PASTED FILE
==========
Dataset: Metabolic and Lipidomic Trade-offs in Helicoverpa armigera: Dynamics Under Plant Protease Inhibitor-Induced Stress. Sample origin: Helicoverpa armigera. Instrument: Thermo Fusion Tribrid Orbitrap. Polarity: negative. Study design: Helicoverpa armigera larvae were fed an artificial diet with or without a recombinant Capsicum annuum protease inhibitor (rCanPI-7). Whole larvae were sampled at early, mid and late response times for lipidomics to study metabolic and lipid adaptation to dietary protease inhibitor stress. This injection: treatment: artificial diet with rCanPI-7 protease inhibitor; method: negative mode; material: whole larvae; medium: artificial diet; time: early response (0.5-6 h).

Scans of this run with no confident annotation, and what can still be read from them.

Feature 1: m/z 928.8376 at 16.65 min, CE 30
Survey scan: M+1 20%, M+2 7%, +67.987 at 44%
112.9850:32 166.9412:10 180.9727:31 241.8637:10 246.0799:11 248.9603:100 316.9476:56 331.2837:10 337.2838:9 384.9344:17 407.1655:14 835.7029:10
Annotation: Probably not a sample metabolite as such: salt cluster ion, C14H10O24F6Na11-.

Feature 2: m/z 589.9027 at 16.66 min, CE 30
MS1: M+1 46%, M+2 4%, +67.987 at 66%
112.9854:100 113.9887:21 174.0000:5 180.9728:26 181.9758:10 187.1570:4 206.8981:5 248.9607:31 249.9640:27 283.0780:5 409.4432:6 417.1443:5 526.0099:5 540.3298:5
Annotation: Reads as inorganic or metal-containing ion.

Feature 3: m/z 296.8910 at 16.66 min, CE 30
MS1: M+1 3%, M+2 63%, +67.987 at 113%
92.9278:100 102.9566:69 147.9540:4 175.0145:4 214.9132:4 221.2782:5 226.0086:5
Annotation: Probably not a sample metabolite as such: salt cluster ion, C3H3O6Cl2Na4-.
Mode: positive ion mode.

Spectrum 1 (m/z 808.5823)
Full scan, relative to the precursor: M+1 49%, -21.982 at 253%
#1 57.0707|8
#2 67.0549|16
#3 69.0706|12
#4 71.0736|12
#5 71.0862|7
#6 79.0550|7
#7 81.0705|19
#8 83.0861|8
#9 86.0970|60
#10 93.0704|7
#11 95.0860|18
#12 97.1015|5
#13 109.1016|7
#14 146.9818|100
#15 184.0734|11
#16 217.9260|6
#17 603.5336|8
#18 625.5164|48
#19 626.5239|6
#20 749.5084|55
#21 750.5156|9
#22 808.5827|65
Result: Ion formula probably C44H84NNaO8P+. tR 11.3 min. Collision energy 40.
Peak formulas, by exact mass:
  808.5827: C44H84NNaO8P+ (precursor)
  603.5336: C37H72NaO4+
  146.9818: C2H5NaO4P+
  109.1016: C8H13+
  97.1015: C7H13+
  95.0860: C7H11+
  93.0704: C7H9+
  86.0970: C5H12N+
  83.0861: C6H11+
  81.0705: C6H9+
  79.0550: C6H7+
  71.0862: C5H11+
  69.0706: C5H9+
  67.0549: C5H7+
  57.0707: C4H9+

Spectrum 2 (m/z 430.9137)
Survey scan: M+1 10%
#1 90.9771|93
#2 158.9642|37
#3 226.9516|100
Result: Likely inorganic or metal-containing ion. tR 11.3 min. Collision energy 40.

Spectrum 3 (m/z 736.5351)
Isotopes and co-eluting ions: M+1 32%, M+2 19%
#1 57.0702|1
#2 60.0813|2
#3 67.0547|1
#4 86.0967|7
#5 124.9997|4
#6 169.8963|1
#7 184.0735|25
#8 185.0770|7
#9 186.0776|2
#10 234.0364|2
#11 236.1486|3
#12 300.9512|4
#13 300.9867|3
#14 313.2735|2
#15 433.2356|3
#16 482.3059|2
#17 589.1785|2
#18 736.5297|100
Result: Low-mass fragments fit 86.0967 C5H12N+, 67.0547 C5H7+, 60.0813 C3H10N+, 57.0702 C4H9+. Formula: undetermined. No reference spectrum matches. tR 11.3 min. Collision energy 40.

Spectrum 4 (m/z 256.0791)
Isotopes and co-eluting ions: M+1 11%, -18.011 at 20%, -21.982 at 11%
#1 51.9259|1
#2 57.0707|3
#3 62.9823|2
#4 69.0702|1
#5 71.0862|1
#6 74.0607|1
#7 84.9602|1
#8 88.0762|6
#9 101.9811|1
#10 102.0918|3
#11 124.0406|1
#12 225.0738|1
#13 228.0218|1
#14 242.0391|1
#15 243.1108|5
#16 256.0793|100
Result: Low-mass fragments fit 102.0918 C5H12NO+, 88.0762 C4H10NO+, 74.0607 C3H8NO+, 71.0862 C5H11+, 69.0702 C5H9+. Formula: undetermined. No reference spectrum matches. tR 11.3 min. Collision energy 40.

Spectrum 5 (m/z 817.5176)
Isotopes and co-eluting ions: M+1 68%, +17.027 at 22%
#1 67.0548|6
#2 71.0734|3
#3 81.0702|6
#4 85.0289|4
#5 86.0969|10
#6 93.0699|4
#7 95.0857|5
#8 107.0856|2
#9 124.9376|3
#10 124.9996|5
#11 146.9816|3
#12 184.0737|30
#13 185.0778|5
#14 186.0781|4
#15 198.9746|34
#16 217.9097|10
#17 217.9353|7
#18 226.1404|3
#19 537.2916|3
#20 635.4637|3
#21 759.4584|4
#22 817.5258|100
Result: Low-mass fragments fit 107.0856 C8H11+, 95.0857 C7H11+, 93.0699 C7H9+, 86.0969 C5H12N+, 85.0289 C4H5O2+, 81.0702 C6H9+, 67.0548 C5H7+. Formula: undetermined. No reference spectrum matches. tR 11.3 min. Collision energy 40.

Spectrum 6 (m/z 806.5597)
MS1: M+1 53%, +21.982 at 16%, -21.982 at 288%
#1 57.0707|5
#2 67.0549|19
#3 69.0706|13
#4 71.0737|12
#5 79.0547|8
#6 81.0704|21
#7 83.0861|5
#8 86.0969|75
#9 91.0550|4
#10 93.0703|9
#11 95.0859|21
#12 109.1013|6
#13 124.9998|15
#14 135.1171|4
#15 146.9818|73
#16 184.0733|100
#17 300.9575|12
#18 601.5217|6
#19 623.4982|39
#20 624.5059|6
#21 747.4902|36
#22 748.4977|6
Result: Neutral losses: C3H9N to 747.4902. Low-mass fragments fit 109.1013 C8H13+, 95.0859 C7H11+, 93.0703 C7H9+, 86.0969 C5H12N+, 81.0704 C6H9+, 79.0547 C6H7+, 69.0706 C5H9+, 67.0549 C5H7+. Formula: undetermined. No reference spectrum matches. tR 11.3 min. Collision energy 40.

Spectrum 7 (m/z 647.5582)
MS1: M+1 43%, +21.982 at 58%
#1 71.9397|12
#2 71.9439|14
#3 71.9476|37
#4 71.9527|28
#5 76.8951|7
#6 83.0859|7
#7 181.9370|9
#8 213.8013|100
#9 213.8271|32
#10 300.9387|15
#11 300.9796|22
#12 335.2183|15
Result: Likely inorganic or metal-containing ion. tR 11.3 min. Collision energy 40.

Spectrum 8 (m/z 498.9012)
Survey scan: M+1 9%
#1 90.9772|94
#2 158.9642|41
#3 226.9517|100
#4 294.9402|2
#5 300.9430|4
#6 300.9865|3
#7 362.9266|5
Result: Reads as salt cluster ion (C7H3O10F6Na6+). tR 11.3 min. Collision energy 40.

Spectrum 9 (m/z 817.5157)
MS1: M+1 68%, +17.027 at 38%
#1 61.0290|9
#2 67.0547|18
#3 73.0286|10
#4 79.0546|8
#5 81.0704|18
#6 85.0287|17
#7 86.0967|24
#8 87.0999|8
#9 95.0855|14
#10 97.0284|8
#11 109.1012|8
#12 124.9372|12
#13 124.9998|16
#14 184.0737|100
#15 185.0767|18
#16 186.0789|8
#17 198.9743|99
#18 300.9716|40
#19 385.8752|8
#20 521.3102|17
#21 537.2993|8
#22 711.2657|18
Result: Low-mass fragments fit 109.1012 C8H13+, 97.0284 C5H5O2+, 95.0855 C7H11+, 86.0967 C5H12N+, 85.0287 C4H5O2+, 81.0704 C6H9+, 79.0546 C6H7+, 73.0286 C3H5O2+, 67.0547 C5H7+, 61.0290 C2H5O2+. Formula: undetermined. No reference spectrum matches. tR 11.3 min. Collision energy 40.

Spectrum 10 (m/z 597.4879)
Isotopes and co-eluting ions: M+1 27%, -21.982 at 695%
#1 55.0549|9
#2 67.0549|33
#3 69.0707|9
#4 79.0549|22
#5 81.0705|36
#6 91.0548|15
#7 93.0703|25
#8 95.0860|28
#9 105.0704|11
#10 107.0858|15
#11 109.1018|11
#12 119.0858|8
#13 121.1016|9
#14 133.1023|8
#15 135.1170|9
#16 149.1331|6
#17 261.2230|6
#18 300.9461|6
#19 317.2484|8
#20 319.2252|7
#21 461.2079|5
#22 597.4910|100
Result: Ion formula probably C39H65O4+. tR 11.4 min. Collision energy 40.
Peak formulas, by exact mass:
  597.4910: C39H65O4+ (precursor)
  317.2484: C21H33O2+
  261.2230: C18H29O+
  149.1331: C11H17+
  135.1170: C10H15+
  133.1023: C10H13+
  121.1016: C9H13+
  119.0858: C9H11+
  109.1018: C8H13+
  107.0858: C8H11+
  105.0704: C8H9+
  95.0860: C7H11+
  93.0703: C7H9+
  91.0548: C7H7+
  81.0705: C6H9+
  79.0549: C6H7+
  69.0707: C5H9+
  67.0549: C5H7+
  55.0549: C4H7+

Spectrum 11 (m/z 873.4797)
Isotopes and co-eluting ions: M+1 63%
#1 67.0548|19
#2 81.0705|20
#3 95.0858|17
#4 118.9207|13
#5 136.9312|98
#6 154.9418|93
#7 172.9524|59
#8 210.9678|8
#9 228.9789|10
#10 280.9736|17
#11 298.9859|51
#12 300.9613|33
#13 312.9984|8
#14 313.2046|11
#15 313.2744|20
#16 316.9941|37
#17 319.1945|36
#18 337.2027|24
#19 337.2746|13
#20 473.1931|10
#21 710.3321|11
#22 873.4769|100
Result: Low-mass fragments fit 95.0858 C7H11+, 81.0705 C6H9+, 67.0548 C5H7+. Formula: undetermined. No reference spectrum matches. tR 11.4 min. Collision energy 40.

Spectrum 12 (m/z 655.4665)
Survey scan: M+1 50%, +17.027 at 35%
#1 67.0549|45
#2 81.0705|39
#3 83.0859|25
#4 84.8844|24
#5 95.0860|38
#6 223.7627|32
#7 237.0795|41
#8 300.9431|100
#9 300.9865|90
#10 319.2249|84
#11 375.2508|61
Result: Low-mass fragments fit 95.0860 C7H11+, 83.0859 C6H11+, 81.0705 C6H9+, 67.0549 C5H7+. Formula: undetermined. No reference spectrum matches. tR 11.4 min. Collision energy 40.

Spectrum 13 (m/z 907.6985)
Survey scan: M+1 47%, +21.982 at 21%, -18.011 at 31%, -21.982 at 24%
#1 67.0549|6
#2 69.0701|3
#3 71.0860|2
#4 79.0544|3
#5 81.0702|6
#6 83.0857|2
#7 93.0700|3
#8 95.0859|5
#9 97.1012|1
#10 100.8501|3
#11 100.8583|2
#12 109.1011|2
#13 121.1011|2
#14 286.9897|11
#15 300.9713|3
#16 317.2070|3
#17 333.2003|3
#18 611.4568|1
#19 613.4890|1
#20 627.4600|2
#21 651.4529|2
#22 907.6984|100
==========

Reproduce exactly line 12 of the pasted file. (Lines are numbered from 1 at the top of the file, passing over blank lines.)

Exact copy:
MS1: M+1 3%, M+2 63%, +67.987 at 113%